My colleague, Clark Quinn, recently wrote a blog post, Yes, you do have to change, in which he explained how he felt that “the elearning industry, and the broader learning industry, is severely underperforming the potential”.
He also went on to say:
“While the industry congratulates itself on how they make use of the latest technology, the lack of impact is leading a drive to irrelevancy. Learners tolerate the courses, at best. Operations groups and others are beginning to focus on the performance solutions available. Executives are beginning to hear a message that the old approach is a waste of resources.”
Readers of this blog know that I have similar feelings, and only recently wrote a recent post about how many packaged instructional solutions (e.g. online courses) are clearly not working. So here are 10 reasons I’ve put together from my and Clark’s posts why you should not produce a course:
- You don’t want to take your people out of the workflow unnecessarily.
- You don’t want to bore your people to tears with page-turner/click-next solutions.
- You don’t want to treat your people like idiots making them click on every link or action button in a course – because their manager thinks that’s proof they’ve read something and hence learned it!
- You don’t want to dumb down the learning process and make your people have to work through trivial interactions – in a desperate attempt to engage them.
- You don’t want to force your people to stay on a course for a prescribed amount of time – just to prove they’ve had the required length of training.
- You don’t want to require your people to communicate with one another in a course – because that’s what others think “social learning” is all about.
- You want your people to have as much autonomy as possible in the process – and be there to support them rather than dictate to them.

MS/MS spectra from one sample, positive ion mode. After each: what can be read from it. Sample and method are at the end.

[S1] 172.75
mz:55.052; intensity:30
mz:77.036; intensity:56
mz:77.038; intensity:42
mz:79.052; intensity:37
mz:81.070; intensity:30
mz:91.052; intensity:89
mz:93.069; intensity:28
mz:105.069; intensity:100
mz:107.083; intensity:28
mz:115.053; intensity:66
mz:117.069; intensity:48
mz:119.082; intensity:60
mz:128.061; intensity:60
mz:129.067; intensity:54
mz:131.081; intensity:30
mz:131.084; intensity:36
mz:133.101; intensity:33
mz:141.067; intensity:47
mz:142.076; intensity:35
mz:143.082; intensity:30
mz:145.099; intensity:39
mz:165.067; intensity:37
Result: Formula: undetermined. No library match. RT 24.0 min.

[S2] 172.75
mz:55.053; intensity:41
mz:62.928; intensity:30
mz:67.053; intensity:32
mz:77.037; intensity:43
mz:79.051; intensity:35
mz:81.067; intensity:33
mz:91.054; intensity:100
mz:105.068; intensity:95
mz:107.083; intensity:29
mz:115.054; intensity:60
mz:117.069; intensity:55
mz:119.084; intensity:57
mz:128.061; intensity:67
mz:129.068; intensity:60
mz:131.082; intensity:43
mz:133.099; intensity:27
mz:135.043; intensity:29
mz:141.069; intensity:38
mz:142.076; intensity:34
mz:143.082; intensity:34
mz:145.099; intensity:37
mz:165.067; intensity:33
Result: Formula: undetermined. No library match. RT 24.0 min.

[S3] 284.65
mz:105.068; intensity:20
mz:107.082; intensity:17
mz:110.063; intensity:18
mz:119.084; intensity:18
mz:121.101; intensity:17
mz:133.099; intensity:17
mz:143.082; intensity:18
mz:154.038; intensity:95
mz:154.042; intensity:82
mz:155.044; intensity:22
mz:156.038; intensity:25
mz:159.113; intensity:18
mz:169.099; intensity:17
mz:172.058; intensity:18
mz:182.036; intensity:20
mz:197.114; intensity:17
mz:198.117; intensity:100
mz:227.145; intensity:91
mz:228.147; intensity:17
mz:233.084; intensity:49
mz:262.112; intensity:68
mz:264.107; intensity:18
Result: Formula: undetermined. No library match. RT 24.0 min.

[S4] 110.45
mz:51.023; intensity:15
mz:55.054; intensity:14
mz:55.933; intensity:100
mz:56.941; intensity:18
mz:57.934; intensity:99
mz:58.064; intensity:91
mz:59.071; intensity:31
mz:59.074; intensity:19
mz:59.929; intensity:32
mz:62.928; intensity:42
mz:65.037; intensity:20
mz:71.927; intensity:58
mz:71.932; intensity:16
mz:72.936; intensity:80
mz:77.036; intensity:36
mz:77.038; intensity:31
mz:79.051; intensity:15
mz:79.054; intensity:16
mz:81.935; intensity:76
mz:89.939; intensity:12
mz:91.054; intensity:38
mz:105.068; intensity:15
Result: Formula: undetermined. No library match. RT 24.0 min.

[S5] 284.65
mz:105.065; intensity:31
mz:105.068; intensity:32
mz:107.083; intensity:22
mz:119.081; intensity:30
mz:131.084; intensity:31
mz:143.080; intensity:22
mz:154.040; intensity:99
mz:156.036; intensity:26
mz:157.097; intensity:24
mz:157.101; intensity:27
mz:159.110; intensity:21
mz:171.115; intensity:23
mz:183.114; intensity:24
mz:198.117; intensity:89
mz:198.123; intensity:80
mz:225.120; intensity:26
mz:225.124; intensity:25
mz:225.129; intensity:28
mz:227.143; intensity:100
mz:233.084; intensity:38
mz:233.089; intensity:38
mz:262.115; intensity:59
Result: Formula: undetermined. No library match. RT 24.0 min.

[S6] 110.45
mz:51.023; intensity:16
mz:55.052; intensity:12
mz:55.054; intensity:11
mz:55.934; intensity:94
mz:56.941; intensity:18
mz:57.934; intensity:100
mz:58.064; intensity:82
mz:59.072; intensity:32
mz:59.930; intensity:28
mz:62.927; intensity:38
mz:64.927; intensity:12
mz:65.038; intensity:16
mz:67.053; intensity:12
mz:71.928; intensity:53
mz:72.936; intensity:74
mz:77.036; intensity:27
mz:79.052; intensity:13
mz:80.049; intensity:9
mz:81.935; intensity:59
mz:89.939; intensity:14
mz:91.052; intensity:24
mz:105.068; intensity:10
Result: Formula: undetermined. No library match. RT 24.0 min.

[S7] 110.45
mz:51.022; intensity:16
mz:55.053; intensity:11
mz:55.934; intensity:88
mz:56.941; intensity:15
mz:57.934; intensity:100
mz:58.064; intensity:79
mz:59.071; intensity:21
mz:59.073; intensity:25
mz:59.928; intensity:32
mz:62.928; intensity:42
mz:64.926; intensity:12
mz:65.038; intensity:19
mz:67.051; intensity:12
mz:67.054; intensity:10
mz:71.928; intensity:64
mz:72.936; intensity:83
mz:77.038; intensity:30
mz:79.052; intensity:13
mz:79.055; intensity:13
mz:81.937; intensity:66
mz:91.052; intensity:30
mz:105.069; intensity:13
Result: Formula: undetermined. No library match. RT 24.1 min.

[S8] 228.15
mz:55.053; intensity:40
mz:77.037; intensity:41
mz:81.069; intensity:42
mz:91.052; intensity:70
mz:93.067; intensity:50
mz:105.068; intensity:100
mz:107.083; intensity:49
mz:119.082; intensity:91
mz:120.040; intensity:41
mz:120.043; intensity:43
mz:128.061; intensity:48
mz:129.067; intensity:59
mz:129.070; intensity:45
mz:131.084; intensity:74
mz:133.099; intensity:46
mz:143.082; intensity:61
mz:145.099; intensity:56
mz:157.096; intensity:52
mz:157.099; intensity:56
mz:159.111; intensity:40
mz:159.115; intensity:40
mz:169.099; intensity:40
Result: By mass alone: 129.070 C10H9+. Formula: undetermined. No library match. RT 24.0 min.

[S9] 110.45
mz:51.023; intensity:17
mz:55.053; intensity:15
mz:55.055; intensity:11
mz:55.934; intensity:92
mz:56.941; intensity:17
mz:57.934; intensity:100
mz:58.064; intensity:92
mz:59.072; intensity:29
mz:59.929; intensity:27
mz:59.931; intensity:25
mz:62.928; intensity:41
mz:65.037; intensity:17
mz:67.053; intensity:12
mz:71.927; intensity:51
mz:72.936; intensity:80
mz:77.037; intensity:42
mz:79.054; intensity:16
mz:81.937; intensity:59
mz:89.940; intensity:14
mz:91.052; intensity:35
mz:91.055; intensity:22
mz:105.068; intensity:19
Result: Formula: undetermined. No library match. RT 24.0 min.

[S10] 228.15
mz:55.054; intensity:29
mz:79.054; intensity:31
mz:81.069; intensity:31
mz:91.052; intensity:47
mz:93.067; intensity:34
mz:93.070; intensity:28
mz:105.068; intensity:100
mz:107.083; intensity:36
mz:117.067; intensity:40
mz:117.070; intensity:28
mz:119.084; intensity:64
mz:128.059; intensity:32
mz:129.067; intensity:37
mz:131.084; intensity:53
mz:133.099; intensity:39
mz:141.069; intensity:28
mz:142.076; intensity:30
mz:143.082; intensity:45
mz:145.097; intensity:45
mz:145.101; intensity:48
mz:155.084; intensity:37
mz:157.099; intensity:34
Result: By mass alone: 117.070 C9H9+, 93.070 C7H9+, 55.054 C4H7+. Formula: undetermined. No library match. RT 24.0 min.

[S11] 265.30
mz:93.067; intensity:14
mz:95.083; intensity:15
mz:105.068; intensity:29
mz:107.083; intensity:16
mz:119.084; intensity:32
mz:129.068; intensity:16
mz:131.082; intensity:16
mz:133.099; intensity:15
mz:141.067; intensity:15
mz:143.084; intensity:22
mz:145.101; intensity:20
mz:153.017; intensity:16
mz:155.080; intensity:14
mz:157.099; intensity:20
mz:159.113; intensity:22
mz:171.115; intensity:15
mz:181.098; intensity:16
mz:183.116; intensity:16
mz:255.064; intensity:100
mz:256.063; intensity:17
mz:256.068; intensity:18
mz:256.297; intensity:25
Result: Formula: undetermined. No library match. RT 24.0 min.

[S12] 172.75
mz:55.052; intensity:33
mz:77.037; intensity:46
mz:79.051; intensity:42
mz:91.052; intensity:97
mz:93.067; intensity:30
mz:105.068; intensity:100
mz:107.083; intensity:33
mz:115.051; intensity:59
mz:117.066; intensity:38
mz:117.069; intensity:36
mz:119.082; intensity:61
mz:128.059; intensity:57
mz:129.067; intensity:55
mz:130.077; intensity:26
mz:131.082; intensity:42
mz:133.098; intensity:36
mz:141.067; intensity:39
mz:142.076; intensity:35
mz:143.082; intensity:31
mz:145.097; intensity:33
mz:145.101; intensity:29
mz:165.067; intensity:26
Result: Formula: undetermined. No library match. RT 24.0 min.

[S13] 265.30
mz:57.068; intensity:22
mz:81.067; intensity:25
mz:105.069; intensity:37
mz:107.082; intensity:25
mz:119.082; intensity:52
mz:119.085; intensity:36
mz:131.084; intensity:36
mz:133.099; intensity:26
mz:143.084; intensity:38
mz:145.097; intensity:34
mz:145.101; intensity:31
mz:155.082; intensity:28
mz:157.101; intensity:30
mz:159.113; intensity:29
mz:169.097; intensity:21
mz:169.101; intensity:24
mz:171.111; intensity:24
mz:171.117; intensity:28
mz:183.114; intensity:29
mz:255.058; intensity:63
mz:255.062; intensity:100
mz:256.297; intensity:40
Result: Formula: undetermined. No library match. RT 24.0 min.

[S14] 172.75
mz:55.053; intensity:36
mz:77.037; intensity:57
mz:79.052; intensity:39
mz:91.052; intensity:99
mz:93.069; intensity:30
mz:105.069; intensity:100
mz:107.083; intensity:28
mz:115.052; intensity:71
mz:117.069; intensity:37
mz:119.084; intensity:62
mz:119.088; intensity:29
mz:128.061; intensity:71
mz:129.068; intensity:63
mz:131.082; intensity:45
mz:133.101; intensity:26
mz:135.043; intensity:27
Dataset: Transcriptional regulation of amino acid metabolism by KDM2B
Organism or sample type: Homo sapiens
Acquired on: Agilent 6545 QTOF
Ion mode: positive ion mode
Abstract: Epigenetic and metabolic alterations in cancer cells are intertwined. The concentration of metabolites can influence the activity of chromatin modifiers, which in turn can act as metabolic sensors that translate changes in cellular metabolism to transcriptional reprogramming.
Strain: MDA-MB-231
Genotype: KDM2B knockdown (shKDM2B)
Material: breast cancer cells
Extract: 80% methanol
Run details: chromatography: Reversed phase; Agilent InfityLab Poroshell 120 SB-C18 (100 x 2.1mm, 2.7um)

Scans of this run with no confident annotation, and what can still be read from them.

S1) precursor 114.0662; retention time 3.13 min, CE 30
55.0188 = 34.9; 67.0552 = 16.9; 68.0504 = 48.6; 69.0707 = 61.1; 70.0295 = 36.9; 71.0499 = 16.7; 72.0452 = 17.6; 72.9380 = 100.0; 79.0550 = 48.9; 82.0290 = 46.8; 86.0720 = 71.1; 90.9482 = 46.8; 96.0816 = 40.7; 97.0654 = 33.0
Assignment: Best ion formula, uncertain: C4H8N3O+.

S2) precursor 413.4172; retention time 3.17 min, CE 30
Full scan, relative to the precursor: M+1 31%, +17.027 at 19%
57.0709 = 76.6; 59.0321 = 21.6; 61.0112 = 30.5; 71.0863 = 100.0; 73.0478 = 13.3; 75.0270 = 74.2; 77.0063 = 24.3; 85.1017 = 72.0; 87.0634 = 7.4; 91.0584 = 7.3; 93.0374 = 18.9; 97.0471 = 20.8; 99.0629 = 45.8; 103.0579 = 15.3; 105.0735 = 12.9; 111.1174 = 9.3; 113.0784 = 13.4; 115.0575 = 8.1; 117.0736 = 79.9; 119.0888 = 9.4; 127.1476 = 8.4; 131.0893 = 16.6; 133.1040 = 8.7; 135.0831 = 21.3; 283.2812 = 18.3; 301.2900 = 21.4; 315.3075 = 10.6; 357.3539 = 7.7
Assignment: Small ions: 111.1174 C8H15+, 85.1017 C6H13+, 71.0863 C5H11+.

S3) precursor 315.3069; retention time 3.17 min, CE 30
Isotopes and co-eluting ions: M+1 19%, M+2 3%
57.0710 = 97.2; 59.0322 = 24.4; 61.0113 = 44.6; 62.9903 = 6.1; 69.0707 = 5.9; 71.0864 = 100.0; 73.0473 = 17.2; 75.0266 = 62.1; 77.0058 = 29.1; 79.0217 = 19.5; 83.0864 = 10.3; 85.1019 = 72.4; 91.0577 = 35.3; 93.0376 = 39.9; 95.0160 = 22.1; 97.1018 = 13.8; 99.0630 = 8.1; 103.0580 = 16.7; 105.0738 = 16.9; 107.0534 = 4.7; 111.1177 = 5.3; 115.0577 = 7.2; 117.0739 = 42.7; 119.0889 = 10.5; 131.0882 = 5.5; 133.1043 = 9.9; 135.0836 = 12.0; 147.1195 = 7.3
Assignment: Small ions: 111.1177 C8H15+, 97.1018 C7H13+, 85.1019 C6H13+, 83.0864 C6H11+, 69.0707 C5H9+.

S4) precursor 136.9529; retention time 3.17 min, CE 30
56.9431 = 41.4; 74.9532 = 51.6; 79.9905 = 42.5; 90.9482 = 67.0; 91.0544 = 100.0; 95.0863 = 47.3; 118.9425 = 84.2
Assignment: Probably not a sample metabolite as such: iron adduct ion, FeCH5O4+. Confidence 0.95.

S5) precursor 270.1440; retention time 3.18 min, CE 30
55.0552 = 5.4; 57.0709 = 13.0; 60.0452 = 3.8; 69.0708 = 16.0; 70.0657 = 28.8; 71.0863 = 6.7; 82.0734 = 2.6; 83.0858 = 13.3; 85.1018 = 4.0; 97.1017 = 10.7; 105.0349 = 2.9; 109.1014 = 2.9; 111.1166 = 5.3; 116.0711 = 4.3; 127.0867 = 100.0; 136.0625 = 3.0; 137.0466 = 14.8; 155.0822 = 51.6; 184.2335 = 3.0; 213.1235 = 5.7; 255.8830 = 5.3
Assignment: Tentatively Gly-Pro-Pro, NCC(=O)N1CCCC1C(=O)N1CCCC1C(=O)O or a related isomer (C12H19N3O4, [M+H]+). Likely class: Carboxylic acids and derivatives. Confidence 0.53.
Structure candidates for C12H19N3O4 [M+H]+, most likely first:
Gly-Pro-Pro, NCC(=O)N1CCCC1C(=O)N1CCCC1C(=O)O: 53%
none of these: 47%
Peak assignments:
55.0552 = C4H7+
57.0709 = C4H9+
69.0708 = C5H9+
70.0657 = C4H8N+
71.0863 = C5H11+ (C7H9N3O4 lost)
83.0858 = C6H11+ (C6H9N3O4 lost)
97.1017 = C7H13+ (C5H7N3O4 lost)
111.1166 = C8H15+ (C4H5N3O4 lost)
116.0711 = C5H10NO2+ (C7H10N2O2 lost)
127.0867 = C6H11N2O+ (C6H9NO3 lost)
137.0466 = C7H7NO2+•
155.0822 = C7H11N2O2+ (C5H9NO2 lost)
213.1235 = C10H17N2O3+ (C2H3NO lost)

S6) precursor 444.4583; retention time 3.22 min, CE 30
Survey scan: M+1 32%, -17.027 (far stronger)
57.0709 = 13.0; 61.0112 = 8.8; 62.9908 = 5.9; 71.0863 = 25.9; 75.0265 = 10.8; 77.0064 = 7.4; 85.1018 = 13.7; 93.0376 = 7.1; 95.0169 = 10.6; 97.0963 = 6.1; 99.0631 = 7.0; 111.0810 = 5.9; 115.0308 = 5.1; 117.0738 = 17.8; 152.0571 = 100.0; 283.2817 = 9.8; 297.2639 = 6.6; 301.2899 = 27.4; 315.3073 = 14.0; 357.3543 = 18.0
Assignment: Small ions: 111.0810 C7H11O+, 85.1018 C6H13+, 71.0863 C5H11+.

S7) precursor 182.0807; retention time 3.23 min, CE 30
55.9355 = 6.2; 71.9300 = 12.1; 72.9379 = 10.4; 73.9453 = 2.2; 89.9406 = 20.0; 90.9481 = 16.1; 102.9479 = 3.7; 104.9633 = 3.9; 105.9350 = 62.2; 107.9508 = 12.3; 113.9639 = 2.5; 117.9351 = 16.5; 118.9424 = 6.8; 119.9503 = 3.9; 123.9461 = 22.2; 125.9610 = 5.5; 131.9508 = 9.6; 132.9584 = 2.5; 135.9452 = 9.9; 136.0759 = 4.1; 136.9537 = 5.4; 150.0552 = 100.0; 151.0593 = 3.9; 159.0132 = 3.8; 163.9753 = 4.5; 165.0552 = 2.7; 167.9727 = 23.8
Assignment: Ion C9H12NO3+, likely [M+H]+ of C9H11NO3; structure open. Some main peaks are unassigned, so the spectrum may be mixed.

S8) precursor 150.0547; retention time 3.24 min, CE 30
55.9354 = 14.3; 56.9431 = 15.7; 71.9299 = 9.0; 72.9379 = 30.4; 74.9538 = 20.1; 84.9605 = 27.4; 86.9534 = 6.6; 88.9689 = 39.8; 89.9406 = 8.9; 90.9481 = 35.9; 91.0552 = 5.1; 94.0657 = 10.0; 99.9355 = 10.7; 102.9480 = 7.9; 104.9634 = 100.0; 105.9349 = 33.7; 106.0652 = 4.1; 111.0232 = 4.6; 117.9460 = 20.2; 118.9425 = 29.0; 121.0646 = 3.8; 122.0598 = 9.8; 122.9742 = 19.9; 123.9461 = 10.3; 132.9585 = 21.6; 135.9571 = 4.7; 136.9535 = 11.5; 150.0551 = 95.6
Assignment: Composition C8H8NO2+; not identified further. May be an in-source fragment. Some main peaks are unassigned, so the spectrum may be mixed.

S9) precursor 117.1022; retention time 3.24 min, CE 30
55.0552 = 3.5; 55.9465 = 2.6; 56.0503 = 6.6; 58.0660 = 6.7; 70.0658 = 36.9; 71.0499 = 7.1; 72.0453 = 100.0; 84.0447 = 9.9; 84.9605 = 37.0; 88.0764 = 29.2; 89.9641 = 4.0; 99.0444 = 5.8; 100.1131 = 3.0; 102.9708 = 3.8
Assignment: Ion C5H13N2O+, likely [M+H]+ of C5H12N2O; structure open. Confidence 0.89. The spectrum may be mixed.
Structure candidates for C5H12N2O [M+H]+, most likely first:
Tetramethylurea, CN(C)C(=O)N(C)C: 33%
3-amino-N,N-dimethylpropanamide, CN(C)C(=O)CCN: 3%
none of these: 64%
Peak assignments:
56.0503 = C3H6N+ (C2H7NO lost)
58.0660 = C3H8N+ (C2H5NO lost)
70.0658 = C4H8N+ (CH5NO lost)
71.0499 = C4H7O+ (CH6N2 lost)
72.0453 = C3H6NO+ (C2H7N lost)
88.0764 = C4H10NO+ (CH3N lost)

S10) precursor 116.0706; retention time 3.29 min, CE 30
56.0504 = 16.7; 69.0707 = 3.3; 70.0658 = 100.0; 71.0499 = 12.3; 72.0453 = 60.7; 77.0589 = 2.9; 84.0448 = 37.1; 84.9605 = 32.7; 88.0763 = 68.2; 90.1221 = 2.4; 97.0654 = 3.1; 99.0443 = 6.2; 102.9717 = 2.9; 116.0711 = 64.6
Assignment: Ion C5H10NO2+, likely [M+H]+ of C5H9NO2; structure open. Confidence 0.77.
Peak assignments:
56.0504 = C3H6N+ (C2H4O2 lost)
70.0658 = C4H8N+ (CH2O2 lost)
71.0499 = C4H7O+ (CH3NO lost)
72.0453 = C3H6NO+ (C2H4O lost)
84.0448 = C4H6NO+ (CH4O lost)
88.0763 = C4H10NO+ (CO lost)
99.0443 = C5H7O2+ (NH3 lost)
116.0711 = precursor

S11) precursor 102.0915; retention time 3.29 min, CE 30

- You want any content that is provided to be in the most relevant and useful format for your people.
- You want your people to have genuine and meaningful interactions with their colleagues.
- You want success to be demonstrated by improved job or business performance rather than course completion or “bums on seats” or activity metrics.
Clark says “The best way to change is to take that first step.” So what are the alternatives? My colleague, Harold Jarche calls this, ABC Learning – Anything But Courses.
The main reason we have spent so much time and money designing and developing online courses is weirdly enough for cost- and time-saving reasons and believing that “one size fits all”. It doesn’t! So the right solution will need to match the individuals involved and their learning or performance needs. But it’s also about helping people to help themselves – not trying to spoonfeed them.
To start the ball running here are 10 suggestions as alternatives to courses (with some examples). Some are fairly cheap to set up, others more costly – but by replacing unnecessary courses with simpler and cheaper alternatives, you can release the budget for the more expensive options, where there is a real need for a sophisticated solution, and for one that will have a greater impact.